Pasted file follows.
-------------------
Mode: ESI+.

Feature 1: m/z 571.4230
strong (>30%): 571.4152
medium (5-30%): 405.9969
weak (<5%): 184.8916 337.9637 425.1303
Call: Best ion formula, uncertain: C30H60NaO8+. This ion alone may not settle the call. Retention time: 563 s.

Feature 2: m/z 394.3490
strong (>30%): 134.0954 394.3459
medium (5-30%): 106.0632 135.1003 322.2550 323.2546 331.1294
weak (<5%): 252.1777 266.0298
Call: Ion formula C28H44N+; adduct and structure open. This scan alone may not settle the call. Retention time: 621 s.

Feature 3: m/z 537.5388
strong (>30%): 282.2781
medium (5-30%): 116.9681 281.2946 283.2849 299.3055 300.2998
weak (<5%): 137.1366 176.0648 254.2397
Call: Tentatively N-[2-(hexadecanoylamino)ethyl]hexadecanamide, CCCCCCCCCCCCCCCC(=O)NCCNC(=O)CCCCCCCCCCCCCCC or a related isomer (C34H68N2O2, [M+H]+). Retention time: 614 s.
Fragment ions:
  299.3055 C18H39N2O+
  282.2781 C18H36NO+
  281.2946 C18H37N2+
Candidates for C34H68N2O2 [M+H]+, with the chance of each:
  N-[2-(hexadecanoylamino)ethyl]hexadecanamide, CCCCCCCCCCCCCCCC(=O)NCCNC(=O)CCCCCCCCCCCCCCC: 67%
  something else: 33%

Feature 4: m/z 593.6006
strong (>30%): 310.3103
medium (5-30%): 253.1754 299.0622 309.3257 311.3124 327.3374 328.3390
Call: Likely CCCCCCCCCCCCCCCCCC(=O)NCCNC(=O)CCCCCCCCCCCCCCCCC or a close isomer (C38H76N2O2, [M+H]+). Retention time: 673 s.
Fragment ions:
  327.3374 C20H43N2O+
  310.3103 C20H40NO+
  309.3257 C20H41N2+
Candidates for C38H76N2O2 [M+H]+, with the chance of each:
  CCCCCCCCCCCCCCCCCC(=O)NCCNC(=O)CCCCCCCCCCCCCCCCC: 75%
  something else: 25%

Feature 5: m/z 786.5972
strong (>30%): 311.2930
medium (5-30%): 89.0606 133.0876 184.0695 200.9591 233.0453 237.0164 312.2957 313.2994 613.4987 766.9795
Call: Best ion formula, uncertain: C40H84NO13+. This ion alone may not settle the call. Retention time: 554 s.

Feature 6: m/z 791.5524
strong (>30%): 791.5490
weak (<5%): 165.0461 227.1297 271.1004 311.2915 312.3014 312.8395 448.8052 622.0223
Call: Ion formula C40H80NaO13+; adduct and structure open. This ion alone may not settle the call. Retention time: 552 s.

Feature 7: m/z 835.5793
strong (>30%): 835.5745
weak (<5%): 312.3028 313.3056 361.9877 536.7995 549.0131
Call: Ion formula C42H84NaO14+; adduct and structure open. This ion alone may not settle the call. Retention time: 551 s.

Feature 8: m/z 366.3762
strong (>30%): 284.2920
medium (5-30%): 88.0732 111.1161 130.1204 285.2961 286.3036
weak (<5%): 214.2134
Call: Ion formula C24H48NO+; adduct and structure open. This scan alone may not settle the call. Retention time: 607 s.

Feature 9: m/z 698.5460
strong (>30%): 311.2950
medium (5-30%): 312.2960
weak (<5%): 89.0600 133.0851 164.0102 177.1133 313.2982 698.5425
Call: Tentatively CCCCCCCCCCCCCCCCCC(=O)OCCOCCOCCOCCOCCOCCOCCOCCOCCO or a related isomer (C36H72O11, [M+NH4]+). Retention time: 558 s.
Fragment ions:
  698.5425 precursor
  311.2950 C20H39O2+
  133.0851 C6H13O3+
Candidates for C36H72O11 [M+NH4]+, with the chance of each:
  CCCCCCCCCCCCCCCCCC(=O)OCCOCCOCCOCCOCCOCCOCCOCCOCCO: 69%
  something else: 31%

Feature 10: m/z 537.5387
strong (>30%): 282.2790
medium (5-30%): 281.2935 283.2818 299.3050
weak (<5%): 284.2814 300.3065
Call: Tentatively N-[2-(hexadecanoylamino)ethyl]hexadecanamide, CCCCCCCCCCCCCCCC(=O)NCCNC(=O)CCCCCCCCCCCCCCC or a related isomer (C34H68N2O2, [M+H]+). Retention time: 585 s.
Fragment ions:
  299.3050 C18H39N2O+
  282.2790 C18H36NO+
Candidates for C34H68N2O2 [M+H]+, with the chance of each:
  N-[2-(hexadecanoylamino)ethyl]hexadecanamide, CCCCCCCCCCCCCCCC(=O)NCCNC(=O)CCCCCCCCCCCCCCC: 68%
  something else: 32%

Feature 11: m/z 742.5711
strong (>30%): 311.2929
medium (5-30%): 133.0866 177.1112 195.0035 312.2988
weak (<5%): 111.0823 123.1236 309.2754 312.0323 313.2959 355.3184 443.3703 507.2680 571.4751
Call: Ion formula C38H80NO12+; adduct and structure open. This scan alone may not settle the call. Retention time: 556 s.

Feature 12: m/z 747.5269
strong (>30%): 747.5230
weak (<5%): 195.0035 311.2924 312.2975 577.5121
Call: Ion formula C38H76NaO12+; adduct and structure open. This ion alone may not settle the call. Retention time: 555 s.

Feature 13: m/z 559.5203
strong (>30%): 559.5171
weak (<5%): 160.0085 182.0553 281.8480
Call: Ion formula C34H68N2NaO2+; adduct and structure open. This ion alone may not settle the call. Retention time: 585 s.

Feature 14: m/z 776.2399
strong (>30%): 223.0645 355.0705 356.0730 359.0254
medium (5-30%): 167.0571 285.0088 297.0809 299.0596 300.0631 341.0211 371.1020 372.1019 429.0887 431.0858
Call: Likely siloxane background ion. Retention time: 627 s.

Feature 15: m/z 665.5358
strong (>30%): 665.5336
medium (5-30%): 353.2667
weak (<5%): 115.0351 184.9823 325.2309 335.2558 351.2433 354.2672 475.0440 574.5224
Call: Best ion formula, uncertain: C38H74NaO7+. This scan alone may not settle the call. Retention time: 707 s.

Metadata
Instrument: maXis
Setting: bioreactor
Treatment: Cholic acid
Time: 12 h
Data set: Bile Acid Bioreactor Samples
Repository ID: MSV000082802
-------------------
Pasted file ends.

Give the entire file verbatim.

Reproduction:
Mode: ESI+.

Feature 1: m/z 571.4230
strong (>30%): 571.4152
medium (5-30%): 405.9969
weak (<5%): 184.8916 337.9637 425.1303
Call: Best ion formula, uncertain: C30H60NaO8+. This ion alone may not settle the call. Retention time: 563 s.

Feature 2: m/z 394.3490
strong (>30%): 134.0954 394.3459
medium (5-30%): 106.0632 135.1003 322.2550 323.2546 331.1294
weak (<5%): 252.1777 266.0298
Call: Ion formula C28H44N+; adduct and structure open. This scan alone may not settle the call. Retention time: 621 s.

Feature 3: m/z 537.5388
strong (>30%): 282.2781
medium (5-30%): 116.9681 281.2946 283.2849 299.3055 300.2998
weak (<5%): 137.1366 176.0648 254.2397
Call: Tentatively N-[2-(hexadecanoylamino)ethyl]hexadecanamide, CCCCCCCCCCCCCCCC(=O)NCCNC(=O)CCCCCCCCCCCCCCC or a related isomer (C34H68N2O2, [M+H]+). Retention time: 614 s.
Fragment ions:
  299.3055 C18H39N2O+
  282.2781 C18H36NO+
  281.2946 C18H37N2+
Candidates for C34H68N2O2 [M+H]+, with the chance of each:
  N-[2-(hexadecanoylamino)ethyl]hexadecanamide, CCCCCCCCCCCCCCCC(=O)NCCNC(=O)CCCCCCCCCCCCCCC: 67%
  something else: 33%

Feature 4: m/z 593.6006
strong (>30%): 310.3103
medium (5-30%): 253.1754 299.0622 309.3257 311.3124 327.3374 328.3390
Call: Likely CCCCCCCCCCCCCCCCCC(=O)NCCNC(=O)CCCCCCCCCCCCCCCCC or a close isomer (C38H76N2O2, [M+H]+). Retention time: 673 s.
Fragment ions:
  327.3374 C20H43N2O+
  310.3103 C20H40NO+
  309.3257 C20H41N2+
Candidates for C38H76N2O2 [M+H]+, with the chance of each:
  CCCCCCCCCCCCCCCCCC(=O)NCCNC(=O)CCCCCCCCCCCCCCCCC: 75%
  something else: 25%

Feature 5: m/z 786.5972
strong (>30%): 311.2930
medium (5-30%): 89.0606 133.0876 184.0695 200.9591 233.0453 237.0164 312.2957 313.2994 613.4987 766.9795
Call: Best ion formula, uncertain: C40H84NO13+. This ion alone may not settle the call. Retention time: 554 s.

Feature 6: m/z 791.5524
strong (>30%): 791.5490
weak (<5%): 165.0461 227.1297 271.1004 311.2915 312.3014 312.8395 448.8052 622.0223
Call: Ion formula C40H80NaO13+; adduct and structure open. This ion alone may not settle the call. Retention time: 552 s.

Feature 7: m/z 835.5793
strong (>30%): 835.5745
weak (<5%): 312.3028 313.3056 361.9877 536.7995 549.0131
Call: Ion formula C42H84NaO14+; adduct and structure open. This ion alone may not settle the call. Retention time: 551 s.

Feature 8: m/z 366.3762
strong (>30%): 284.2920
medium (5-30%): 88.0732 111.1161 130.1204 285.2961 286.3036
weak (<5%): 214.2134
Call: Ion formula C24H48NO+; adduct and structure open. This scan alone may not settle the call. Retention time: 607 s.

Feature 9: m/z 698.5460
strong (>30%): 311.2950
medium (5-30%): 312.2960
weak (<5%): 89.0600 133.0851 164.0102 177.1133 313.2982 698.5425
Call: Tentatively CCCCCCCCCCCCCCCCCC(=O)OCCOCCOCCOCCOCCOCCOCCOCCOCCO or a related isomer (C36H72O11, [M+NH4]+). Retention time: 558 s.
Fragment ions:
  698.5425 precursor
  311.2950 C20H39O2+
  133.0851 C6H13O3+
Candidates for C36H72O11 [M+NH4]+, with the chance of each:
  CCCCCCCCCCCCCCCCCC(=O)OCCOCCOCCOCCOCCOCCOCCOCCOCCO: 69%
  something else: 31%

Feature 10: m/z 537.5387
strong (>30%): 282.2790
medium (5-30%): 281.2935 283.2818 299.3050
weak (<5%): 284.2814 300.3065
Call: Tentatively N-[2-(hexadecanoylamino)ethyl]hexadecanamide, CCCCCCCCCCCCCCCC(=O)NCCNC(=O)CCCCCCCCCCCCCCC or a related isomer (C34H68N2O2, [M+H]+). Retention time: 585 s.
Fragment ions:
  299.3050 C18H39N2O+
  282.2790 C18H36NO+
Candidates for C34H68N2O2 [M+H]+, with the chance of each:
  N-[2-(hexadecanoylamino)ethyl]hexadecanamide, CCCCCCCCCCCCCCCC(=O)NCCNC(=O)CCCCCCCCCCCCCCC: 68%
  something else: 32%

Feature 11: m/z 742.5711
strong (>30%): 311.2929
medium (5-30%): 133.0866 177.1112 195.0035 312.2988
weak (<5%): 111.0823 123.1236 309.2754 312.0323 313.2959 355.3184 443.3703 507.2680 571.4751
Call: Ion formula C38H80NO12+; adduct and structure open. This scan alone may not settle the call. Retention time: 556 s.

Feature 12: m/z 747.5269
strong (>30%): 747.5230
weak (<5%): 195.0035 311.2924 312.2975 577.5121
Call: Ion formula C38H76NaO12+; adduct and structure open. This ion alone may not settle the call. Retention time: 555 s.

Feature 13: m/z 559.5203
strong (>30%): 559.5171
weak (<5%): 160.0085 182.0553 281.8480
Call: Ion formula C34H68N2NaO2+; adduct and structure open. This ion alone may not settle the call. Retention time: 585 s.

Feature 14: m/z 776.2399
strong (>30%): 223.0645 355.0705 356.0730 359.0254
medium (5-30%): 167.0571 285.0088 297.0809 299.0596 300.0631 341.0211 371.1020 372.1019 429.0887 431.0858
Call: Likely siloxane background ion. Retention time: 627 s.

Feature 15: m/z 665.5358
strong (>30%): 665.5336
medium (5-30%): 353.2667
weak (<5%): 115.0351 184.9823 325.2309 335.2558 351.2433 354.2672 475.0440 574.5224
Call: Best ion formula, uncertain: C38H74NaO7+. This scan alone may not settle the call. Retention time: 707 s.

Metadata
Instrument: maXis
Setting: bioreactor
Treatment: Cholic acid
Time: 12 h
Data set: Bile Acid Bioreactor Samples
Repository ID: MSV000082802